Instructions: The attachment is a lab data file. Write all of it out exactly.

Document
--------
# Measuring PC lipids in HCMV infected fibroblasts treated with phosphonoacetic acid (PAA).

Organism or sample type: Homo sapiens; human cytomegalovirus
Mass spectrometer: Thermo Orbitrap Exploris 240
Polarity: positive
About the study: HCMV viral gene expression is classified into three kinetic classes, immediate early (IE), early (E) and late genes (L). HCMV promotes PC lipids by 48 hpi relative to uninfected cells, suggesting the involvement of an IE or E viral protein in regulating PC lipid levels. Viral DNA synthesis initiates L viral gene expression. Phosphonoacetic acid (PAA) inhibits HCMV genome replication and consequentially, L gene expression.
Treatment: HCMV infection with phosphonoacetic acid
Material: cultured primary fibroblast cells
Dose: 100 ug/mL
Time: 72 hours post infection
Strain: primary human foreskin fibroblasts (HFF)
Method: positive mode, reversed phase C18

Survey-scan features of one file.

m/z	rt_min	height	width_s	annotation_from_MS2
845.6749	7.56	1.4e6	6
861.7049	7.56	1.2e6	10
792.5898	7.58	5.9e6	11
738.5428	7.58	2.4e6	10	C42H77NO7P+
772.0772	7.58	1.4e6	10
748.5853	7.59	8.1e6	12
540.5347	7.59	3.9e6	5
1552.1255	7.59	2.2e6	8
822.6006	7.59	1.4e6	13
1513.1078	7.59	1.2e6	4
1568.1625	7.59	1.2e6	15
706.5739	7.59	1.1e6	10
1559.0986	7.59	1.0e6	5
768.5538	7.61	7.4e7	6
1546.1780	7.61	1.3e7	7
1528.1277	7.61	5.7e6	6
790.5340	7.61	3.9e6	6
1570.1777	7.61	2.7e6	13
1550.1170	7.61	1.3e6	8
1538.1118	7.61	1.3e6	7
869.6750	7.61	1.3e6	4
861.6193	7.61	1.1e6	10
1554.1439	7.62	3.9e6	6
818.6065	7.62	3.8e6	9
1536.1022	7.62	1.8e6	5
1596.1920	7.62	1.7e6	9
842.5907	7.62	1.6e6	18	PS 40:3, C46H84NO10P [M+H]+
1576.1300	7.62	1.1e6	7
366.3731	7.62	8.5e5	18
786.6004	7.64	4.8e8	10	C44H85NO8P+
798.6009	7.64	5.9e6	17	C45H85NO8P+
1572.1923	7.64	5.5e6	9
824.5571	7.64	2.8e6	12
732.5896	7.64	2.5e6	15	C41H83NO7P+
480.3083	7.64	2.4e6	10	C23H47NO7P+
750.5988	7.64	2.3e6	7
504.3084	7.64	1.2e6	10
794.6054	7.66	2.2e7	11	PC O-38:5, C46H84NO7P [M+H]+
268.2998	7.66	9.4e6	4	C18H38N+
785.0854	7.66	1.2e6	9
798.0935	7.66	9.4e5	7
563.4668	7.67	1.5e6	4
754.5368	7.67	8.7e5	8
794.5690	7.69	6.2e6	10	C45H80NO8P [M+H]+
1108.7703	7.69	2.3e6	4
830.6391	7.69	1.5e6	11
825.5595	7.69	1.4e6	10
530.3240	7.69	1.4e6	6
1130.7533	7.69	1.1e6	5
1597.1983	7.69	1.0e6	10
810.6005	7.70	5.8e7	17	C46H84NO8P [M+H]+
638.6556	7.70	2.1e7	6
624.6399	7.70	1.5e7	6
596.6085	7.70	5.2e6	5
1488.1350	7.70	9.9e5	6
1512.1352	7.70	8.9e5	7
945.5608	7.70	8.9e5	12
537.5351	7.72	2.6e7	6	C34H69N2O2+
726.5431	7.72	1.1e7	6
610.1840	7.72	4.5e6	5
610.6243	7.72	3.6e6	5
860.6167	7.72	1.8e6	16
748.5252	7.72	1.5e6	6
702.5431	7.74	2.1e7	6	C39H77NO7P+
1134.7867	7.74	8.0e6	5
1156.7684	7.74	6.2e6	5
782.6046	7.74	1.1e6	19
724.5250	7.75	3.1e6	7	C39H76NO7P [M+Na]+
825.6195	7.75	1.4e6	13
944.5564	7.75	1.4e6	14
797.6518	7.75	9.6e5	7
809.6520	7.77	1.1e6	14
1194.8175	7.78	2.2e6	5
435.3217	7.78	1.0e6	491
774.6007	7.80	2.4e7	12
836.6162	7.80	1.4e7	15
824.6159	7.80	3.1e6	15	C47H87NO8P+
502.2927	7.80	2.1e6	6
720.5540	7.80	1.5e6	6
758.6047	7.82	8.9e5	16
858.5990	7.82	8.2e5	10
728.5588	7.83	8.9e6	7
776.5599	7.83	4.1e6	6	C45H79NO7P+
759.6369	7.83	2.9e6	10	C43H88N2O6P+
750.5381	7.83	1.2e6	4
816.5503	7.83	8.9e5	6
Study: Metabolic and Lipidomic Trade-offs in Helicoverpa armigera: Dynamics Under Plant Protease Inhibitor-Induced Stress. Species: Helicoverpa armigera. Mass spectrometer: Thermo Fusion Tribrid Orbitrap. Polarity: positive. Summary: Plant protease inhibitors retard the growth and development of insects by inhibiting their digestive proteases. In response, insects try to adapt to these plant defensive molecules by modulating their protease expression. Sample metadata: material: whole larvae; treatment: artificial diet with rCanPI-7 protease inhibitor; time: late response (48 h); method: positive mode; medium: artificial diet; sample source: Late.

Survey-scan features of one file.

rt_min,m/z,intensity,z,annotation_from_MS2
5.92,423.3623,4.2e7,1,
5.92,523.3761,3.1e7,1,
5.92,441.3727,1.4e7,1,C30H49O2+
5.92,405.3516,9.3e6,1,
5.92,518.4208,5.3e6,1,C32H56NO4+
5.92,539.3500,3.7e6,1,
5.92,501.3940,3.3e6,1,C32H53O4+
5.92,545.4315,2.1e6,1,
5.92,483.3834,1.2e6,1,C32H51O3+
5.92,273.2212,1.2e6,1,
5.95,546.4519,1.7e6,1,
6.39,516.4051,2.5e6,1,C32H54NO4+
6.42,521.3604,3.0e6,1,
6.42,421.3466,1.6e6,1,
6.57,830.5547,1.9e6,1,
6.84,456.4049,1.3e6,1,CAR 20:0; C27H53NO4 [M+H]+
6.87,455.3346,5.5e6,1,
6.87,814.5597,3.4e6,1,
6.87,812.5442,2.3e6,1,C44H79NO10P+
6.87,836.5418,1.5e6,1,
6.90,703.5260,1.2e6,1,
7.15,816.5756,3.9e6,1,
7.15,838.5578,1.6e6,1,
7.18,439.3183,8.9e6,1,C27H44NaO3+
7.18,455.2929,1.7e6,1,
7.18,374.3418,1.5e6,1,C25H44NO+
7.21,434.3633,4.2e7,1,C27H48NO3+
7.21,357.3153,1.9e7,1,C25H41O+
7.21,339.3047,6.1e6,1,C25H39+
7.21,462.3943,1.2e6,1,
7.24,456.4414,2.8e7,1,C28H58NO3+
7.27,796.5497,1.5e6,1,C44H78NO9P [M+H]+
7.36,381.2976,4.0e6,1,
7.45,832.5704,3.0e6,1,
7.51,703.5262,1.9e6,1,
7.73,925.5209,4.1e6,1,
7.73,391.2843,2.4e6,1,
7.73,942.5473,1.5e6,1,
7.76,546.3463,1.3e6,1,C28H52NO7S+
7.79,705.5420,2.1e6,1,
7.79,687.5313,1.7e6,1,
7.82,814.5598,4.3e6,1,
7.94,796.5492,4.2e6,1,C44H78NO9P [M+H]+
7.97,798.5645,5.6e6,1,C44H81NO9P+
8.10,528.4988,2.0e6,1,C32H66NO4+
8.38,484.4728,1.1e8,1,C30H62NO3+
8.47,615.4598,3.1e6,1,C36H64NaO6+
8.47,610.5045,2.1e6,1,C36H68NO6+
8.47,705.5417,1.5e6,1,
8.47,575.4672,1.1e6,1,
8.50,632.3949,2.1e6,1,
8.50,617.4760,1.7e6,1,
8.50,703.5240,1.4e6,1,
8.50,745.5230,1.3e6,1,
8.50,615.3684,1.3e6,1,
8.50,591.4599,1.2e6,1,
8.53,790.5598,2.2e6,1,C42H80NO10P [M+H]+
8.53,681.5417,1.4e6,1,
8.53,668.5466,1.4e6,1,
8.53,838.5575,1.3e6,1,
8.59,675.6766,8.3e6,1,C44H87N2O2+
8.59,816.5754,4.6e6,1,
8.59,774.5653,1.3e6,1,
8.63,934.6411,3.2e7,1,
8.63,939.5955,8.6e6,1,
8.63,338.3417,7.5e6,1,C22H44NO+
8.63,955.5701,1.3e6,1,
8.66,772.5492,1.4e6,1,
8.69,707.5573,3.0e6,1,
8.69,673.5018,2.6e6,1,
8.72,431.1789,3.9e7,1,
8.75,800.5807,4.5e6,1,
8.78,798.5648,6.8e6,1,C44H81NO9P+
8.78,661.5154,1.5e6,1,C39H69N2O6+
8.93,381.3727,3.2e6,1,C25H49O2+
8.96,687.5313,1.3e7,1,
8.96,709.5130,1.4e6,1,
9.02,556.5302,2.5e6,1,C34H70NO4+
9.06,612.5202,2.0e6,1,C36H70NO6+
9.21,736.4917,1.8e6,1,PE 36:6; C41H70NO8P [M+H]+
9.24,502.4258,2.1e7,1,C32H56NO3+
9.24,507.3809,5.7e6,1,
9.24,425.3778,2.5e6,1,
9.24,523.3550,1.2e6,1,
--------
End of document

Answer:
# Measuring PC lipids in HCMV infected fibroblasts treated with phosphonoacetic acid (PAA).

Organism or sample type: Homo sapiens; human cytomegalovirus
Mass spectrometer: Thermo Orbitrap Exploris 240
Polarity: positive
About the study: HCMV viral gene expression is classified into three kinetic classes, immediate early (IE), early (E) and late genes (L). HCMV promotes PC lipids by 48 hpi relative to uninfected cells, suggesting the involvement of an IE or E viral protein in regulating PC lipid levels. Viral DNA synthesis initiates L viral gene expression. Phosphonoacetic acid (PAA) inhibits HCMV genome replication and consequentially, L gene expression.
Treatment: HCMV infection with phosphonoacetic acid
Material: cultured primary fibroblast cells
Dose: 100 ug/mL
Time: 72 hours post infection
Strain: primary human foreskin fibroblasts (HFF)
Method: positive mode, reversed phase C18

Survey-scan features of one file.

m/z	rt_min	height	width_s	annotation_from_MS2
845.6749	7.56	1.4e6	6
861.7049	7.56	1.2e6	10
792.5898	7.58	5.9e6	11
738.5428	7.58	2.4e6	10	C42H77NO7P+
772.0772	7.58	1.4e6	10
748.5853	7.59	8.1e6	12
540.5347	7.59	3.9e6	5
1552.1255	7.59	2.2e6	8
822.6006	7.59	1.4e6	13
1513.1078	7.59	1.2e6	4
1568.1625	7.59	1.2e6	15
706.5739	7.59	1.1e6	10
1559.0986	7.59	1.0e6	5
768.5538	7.61	7.4e7	6
1546.1780	7.61	1.3e7	7
1528.1277	7.61	5.7e6	6
790.5340	7.61	3.9e6	6
1570.1777	7.61	2.7e6	13
1550.1170	7.61	1.3e6	8
1538.1118	7.61	1.3e6	7
869.6750	7.61	1.3e6	4
861.6193	7.61	1.1e6	10
1554.1439	7.62	3.9e6	6
818.6065	7.62	3.8e6	9
1536.1022	7.62	1.8e6	5
1596.1920	7.62	1.7e6	9
842.5907	7.62	1.6e6	18	PS 40:3, C46H84NO10P [M+H]+
1576.1300	7.62	1.1e6	7
366.3731	7.62	8.5e5	18
786.6004	7.64	4.8e8	10	C44H85NO8P+
798.6009	7.64	5.9e6	17	C45H85NO8P+
1572.1923	7.64	5.5e6	9
824.5571	7.64	2.8e6	12
732.5896	7.64	2.5e6	15	C41H83NO7P+
480.3083	7.64	2.4e6	10	C23H47NO7P+
750.5988	7.64	2.3e6	7
504.3084	7.64	1.2e6	10
794.6054	7.66	2.2e7	11	PC O-38:5, C46H84NO7P [M+H]+
268.2998	7.66	9.4e6	4	C18H38N+
785.0854	7.66	1.2e6	9
798.0935	7.66	9.4e5	7
563.4668	7.67	1.5e6	4
754.5368	7.67	8.7e5	8
794.5690	7.69	6.2e6	10	C45H80NO8P [M+H]+
1108.7703	7.69	2.3e6	4
830.6391	7.69	1.5e6	11
825.5595	7.69	1.4e6	10
530.3240	7.69	1.4e6	6
1130.7533	7.69	1.1e6	5
1597.1983	7.69	1.0e6	10
810.6005	7.70	5.8e7	17	C46H84NO8P [M+H]+
638.6556	7.70	2.1e7	6
624.6399	7.70	1.5e7	6
596.6085	7.70	5.2e6	5
1488.1350	7.70	9.9e5	6
1512.1352	7.70	8.9e5	7
945.5608	7.70	8.9e5	12
537.5351	7.72	2.6e7	6	C34H69N2O2+
726.5431	7.72	1.1e7	6
610.1840	7.72	4.5e6	5
610.6243	7.72	3.6e6	5
860.6167	7.72	1.8e6	16
748.5252	7.72	1.5e6	6
702.5431	7.74	2.1e7	6	C39H77NO7P+
1134.7867	7.74	8.0e6	5
1156.7684	7.74	6.2e6	5
782.6046	7.74	1.1e6	19
724.5250	7.75	3.1e6	7	C39H76NO7P [M+Na]+
825.6195	7.75	1.4e6	13
944.5564	7.75	1.4e6	14
797.6518	7.75	9.6e5	7
809.6520	7.77	1.1e6	14
1194.8175	7.78	2.2e6	5
435.3217	7.78	1.0e6	491
774.6007	7.80	2.4e7	12
836.6162	7.80	1.4e7	15
824.6159	7.80	3.1e6	15	C47H87NO8P+
502.2927	7.80	2.1e6	6
720.5540	7.80	1.5e6	6
758.6047	7.82	8.9e5	16
858.5990	7.82	8.2e5	10
728.5588	7.83	8.9e6	7
776.5599	7.83	4.1e6	6	C45H79NO7P+
759.6369	7.83	2.9e6	10	C43H88N2O6P+
750.5381	7.83	1.2e6	4
816.5503	7.83	8.9e5	6
Study: Metabolic and Lipidomic Trade-offs in Helicoverpa armigera: Dynamics Under Plant Protease Inhibitor-Induced Stress. Species: Helicoverpa armigera. Mass spectrometer: Thermo Fusion Tribrid Orbitrap. Polarity: positive. Summary: Plant protease inhibitors retard the growth and development of insects by inhibiting their digestive proteases. In response, insects try to adapt to these plant defensive molecules by modulating their protease expression. Sample metadata: material: whole larvae; treatment: artificial diet with rCanPI-7 protease inhibitor; time: late response (48 h); method: positive mode; medium: artificial diet; sample source: Late.

Survey-scan features of one file.

rt_min,m/z,intensity,z,annotation_from_MS2
5.92,423.3623,4.2e7,1,
5.92,523.3761,3.1e7,1,
5.92,441.3727,1.4e7,1,C30H49O2+
5.92,405.3516,9.3e6,1,
5.92,518.4208,5.3e6,1,C32H56NO4+
5.92,539.3500,3.7e6,1,
5.92,501.3940,3.3e6,1,C32H53O4+
5.92,545.4315,2.1e6,1,
5.92,483.3834,1.2e6,1,C32H51O3+
5.92,273.2212,1.2e6,1,
5.95,546.4519,1.7e6,1,
6.39,516.4051,2.5e6,1,C32H54NO4+
6.42,521.3604,3.0e6,1,
6.42,421.3466,1.6e6,1,
6.57,830.5547,1.9e6,1,
6.84,456.4049,1.3e6,1,CAR 20:0; C27H53NO4 [M+H]+
6.87,455.3346,5.5e6,1,
6.87,814.5597,3.4e6,1,
6.87,812.5442,2.3e6,1,C44H79NO10P+
6.87,836.5418,1.5e6,1,
6.90,703.5260,1.2e6,1,
7.15,816.5756,3.9e6,1,
7.15,838.5578,1.6e6,1,
7.18,439.3183,8.9e6,1,C27H44NaO3+
7.18,455.2929,1.7e6,1,
7.18,374.3418,1.5e6,1,C25H44NO+
7.21,434.3633,4.2e7,1,C27H48NO3+
7.21,357.3153,1.9e7,1,C25H41O+
7.21,339.3047,6.1e6,1,C25H39+
7.21,462.3943,1.2e6,1,
7.24,456.4414,2.8e7,1,C28H58NO3+
7.27,796.5497,1.5e6,1,C44H78NO9P [M+H]+
7.36,381.2976,4.0e6,1,
7.45,832.5704,3.0e6,1,
7.51,703.5262,1.9e6,1,
7.73,925.5209,4.1e6,1,
7.73,391.2843,2.4e6,1,
7.73,942.5473,1.5e6,1,
7.76,546.3463,1.3e6,1,C28H52NO7S+
7.79,705.5420,2.1e6,1,
7.79,687.5313,1.7e6,1,
7.82,814.5598,4.3e6,1,
7.94,796.5492,4.2e6,1,C44H78NO9P [M+H]+
7.97,798.5645,5.6e6,1,C44H81NO9P+
8.10,528.4988,2.0e6,1,C32H66NO4+
8.38,484.4728,1.1e8,1,C30H62NO3+
8.47,615.4598,3.1e6,1,C36H64NaO6+
8.47,610.5045,2.1e6,1,C36H68NO6+
8.47,705.5417,1.5e6,1,
8.47,575.4672,1.1e6,1,
8.50,632.3949,2.1e6,1,
8.50,617.4760,1.7e6,1,
8.50,703.5240,1.4e6,1,
8.50,745.5230,1.3e6,1,
8.50,615.3684,1.3e6,1,
8.50,591.4599,1.2e6,1,
8.53,790.5598,2.2e6,1,C42H80NO10P [M+H]+
8.53,681.5417,1.4e6,1,
8.53,668.5466,1.4e6,1,
8.53,838.5575,1.3e6,1,
8.59,675.6766,8.3e6,1,C44H87N2O2+
8.59,816.5754,4.6e6,1,
8.59,774.5653,1.3e6,1,
8.63,934.6411,3.2e7,1,
8.63,939.5955,8.6e6,1,
8.63,338.3417,7.5e6,1,C22H44NO+
8.63,955.5701,1.3e6,1,
8.66,772.5492,1.4e6,1,
8.69,707.5573,3.0e6,1,
8.69,673.5018,2.6e6,1,
8.72,431.1789,3.9e7,1,
8.75,800.5807,4.5e6,1,
8.78,798.5648,6.8e6,1,C44H81NO9P+
8.78,661.5154,1.5e6,1,C39H69N2O6+
8.93,381.3727,3.2e6,1,C25H49O2+
8.96,687.5313,1.3e7,1,
8.96,709.5130,1.4e6,1,
9.02,556.5302,2.5e6,1,C34H70NO4+
9.06,612.5202,2.0e6,1,C36H70NO6+
9.21,736.4917,1.8e6,1,PE 36:6; C41H70NO8P [M+H]+
9.24,502.4258,2.1e7,1,C32H56NO3+
9.24,507.3809,5.7e6,1,
9.24,425.3778,2.5e6,1,
9.24,523.3550,1.2e6,1,